SEATTLE — Guinea is one of the poorest nations in the world. It ranks at 183 out of 188 countries and territories in the Human Development Index, 55 percent of its population lives below the poverty line and chronic malnutrition is endured by almost 30 percent of the population. Why is Guinea poor, and why is its poverty so extreme?
Even in the context of sub-Saharan Africa, Guineans suffer greatly from poverty, disease and malnutrition. When many other African nations were beginning to grow, Guinea actually went backward: between 1996 and 2004, the poverty rate increased by 9 percent. This is despite the nation’s massive natural resources; Guinea has some of the largest gold and diamond reserves in the world.
The blame for the current situation is manifold. Firstly, Guinea’s economy is poorly developed and greatly lags behind developed nations in what the government is able to provide its people. The vast majority of the population relies on a heavily unstable subsistence agriculture economy – meaning that a poor harvest or a flood can devastate an entire community for years. This is compounded by the absence of a social safety net, leaving poverty-stricken and vulnerable rural settlements isolated from any potential assistance. NGOs are largely relied upon by the government.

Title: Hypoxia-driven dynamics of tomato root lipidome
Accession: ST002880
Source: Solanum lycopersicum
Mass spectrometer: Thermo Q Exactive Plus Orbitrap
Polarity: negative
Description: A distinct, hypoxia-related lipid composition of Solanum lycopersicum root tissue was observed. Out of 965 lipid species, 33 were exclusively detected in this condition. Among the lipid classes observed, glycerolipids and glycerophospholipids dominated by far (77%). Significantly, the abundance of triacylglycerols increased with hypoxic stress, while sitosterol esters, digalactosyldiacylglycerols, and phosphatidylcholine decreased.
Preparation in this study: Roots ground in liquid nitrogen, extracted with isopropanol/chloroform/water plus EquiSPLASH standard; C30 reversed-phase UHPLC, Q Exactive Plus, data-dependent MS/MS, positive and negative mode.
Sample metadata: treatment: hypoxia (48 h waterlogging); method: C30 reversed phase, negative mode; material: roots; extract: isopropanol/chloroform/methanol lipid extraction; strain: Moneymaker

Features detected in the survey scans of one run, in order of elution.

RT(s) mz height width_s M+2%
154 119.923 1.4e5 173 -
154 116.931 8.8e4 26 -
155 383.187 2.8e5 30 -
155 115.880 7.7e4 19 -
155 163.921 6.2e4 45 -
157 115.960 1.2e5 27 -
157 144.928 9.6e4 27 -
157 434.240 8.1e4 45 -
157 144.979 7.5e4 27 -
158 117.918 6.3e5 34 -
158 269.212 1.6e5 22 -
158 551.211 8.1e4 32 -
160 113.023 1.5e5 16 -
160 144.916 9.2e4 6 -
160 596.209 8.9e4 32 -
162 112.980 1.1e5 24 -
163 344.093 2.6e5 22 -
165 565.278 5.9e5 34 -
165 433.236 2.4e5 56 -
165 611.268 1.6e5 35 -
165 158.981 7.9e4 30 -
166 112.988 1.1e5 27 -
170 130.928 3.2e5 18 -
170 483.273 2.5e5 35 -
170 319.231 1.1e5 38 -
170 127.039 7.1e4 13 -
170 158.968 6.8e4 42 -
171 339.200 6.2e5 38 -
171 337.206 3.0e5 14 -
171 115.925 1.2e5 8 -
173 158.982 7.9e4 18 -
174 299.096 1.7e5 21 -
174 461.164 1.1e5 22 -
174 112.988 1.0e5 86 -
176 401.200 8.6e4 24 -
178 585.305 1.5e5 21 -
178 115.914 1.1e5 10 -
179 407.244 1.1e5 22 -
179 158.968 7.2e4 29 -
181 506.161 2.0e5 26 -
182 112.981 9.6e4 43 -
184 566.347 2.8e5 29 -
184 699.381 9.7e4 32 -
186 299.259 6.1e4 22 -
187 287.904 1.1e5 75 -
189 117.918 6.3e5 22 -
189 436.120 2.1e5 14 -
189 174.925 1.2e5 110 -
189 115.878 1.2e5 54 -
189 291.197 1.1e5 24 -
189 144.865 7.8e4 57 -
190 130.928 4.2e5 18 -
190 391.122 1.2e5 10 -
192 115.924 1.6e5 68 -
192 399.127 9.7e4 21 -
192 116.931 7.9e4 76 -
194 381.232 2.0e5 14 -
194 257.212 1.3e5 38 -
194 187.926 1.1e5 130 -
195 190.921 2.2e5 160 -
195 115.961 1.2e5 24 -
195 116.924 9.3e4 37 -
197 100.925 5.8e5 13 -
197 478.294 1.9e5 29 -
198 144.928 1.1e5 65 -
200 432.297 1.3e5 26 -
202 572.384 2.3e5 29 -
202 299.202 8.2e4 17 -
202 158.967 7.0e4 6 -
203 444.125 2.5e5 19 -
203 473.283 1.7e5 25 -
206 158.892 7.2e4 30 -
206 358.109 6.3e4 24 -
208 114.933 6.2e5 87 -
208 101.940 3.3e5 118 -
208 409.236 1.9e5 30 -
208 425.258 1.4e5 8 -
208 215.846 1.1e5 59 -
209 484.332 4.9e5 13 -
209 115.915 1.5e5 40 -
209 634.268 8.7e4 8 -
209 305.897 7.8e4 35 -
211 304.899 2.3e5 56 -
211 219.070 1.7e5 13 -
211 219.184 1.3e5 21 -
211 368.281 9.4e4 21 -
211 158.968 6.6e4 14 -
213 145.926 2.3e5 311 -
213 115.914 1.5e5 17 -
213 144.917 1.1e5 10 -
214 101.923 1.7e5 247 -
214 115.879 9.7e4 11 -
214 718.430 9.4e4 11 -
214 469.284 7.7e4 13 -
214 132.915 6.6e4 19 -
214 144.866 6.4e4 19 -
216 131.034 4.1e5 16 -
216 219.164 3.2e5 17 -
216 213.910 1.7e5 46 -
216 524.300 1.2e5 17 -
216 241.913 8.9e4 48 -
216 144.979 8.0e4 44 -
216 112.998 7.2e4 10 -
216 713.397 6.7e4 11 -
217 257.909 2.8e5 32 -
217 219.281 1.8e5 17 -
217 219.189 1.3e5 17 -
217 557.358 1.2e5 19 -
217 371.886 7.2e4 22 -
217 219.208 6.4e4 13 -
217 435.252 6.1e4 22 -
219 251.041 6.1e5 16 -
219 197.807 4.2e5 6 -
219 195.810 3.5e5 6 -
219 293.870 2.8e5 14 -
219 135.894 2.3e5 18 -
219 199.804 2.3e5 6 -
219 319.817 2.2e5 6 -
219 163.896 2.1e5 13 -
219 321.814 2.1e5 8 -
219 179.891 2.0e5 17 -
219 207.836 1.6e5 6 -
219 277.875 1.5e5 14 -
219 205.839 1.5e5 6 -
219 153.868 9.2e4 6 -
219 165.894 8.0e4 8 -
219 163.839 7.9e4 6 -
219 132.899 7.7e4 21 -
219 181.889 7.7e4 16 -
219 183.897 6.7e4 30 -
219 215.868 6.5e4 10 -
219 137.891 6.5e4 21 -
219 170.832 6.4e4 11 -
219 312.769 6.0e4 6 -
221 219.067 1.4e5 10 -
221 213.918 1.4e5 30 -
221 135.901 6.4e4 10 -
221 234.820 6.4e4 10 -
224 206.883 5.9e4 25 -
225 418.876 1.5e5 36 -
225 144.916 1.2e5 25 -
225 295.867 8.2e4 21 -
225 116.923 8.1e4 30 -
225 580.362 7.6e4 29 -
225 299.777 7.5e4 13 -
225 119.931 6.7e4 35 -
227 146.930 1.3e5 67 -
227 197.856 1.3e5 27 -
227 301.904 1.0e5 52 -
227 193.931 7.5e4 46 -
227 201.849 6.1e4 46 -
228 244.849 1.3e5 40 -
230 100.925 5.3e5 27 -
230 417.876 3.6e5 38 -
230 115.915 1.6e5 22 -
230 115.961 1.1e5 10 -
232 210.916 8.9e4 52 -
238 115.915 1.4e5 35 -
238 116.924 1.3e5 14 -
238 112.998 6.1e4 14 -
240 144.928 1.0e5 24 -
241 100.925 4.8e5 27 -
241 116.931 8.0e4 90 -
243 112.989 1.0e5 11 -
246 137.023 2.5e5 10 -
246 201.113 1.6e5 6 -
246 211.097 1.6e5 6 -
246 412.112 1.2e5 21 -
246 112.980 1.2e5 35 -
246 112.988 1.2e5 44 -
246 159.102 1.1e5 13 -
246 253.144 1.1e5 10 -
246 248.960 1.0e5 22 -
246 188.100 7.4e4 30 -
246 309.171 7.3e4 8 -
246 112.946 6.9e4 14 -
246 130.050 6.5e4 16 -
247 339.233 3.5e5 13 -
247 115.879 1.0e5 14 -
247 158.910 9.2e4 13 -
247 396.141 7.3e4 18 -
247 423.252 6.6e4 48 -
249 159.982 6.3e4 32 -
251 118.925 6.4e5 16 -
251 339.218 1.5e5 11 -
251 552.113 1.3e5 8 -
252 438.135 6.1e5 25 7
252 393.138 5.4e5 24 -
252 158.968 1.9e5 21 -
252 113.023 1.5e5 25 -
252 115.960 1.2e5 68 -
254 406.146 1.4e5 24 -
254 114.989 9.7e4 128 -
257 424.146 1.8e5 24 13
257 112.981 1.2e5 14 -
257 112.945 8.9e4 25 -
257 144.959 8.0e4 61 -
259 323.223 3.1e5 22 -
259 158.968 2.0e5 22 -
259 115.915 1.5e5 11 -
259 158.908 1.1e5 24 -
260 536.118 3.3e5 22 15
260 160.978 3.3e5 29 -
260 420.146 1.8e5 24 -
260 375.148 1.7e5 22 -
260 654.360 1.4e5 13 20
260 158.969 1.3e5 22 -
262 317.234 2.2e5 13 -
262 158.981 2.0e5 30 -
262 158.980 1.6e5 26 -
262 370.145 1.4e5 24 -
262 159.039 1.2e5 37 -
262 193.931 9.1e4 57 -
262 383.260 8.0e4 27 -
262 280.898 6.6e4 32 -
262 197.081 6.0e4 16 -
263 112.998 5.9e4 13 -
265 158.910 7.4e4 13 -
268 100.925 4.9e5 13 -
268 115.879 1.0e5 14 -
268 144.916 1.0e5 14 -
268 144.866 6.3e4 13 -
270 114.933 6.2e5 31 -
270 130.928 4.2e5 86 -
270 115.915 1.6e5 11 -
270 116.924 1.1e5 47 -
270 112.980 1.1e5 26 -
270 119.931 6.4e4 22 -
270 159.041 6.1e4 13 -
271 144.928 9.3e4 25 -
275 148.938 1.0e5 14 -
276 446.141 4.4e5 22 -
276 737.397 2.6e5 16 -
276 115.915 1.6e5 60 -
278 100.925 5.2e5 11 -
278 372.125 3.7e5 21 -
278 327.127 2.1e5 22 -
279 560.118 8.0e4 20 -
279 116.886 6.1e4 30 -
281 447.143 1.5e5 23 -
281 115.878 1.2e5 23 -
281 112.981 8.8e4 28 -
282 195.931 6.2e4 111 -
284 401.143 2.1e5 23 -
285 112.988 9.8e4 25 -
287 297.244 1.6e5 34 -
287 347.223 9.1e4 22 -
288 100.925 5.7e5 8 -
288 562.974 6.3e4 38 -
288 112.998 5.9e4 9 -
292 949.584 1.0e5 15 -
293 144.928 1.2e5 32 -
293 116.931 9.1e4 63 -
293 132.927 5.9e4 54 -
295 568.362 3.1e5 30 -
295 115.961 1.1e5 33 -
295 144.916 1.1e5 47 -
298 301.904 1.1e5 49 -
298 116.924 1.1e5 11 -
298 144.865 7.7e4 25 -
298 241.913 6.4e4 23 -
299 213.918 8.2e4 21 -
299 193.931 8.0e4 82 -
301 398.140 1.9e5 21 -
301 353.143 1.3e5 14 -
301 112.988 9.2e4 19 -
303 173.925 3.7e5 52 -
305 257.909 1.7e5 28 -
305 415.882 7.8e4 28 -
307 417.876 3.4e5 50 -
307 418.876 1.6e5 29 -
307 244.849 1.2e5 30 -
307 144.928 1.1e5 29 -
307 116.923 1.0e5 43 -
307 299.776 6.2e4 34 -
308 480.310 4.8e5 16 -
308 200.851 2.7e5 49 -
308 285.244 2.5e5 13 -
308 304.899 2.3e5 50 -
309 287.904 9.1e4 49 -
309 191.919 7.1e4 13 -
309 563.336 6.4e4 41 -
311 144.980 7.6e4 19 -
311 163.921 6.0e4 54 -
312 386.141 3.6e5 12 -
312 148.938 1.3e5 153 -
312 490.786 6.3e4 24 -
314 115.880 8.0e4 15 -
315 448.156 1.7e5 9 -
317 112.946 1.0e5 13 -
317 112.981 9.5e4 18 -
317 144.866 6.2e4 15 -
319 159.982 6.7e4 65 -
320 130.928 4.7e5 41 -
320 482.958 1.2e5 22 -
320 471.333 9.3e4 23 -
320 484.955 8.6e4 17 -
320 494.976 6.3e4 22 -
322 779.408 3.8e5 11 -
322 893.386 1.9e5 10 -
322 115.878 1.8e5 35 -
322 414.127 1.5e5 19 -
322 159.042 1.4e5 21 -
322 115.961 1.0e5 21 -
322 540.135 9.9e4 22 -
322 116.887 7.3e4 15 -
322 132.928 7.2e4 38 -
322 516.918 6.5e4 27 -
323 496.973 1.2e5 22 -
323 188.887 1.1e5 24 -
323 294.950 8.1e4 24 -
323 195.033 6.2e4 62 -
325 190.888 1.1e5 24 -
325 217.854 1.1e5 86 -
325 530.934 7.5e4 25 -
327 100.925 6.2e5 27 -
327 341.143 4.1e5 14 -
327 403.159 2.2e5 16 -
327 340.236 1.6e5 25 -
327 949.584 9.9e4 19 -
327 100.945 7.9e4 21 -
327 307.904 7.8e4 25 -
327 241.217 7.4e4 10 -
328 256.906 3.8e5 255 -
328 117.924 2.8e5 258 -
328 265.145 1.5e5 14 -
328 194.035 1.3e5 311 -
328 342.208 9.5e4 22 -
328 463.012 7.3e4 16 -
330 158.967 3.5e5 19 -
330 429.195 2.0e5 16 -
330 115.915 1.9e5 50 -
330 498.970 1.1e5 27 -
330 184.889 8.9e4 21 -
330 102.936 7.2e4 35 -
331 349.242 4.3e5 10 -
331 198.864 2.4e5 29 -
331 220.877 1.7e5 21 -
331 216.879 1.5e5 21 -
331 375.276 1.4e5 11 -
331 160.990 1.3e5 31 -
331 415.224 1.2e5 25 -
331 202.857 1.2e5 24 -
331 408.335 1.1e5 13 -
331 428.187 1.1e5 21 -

In a strange twist of fate, Guinea’s relatively peaceful history, in relation to its neighbors, has in many ways worsened its poverty problem. The nation’s neighbors — Guinea-Bissau, Cote d’Ivoire, Sierra Leone, Mali and Liberia — have all in their modern histories experienced devastating civil conflicts. This has led hundreds of thousands of refugees to flee to the relative safety of Guinea.
In areas such as the ‘forest region’, an influx of thousands of refugees has created enormous levels of food insecurity, as the population has swollen. It is now estimated that as many as 40 percent of residents of the region are not getting access to basic nutrition.
Asking why is Guinea poor also necessitates discussion of the catastrophic Ebola outbreak in West Africa between 2014 and 2015. More than 3,000 Guineans died of the virus during its peak and while it has now been eradicated, the effects are still felt every day. Ebola has destroyed the tourism industry, caused a collapse in faith in the Guinean hospital system, lowered international investment and led to a standstill in vital agricultural exports.
Plans are under way to correct the damage wrought by Ebola. The World Bank has embarked on a recovery operation made up of several key pillars of investment. Water and sanitation access is in the process of being improved, while in cooperation with the Guinean government new investments are aiming to diversify the countries economy in order to increase stability. The rehabilitation of the healthcare system, if successful, will also allow Guinean communities to become healthier.
Why is Guinea poor? In short, poor management of economic resources combined with an unlucky geopolitical setting and the catastrophe of the modern Ebola outbreak. If recovery operations such as those under way on the part of the World Bank are successful, perhaps Guinea can begin to alleviate the poverty of its people, as has occurred in other developing nations in the region.
– Jonathan Riddick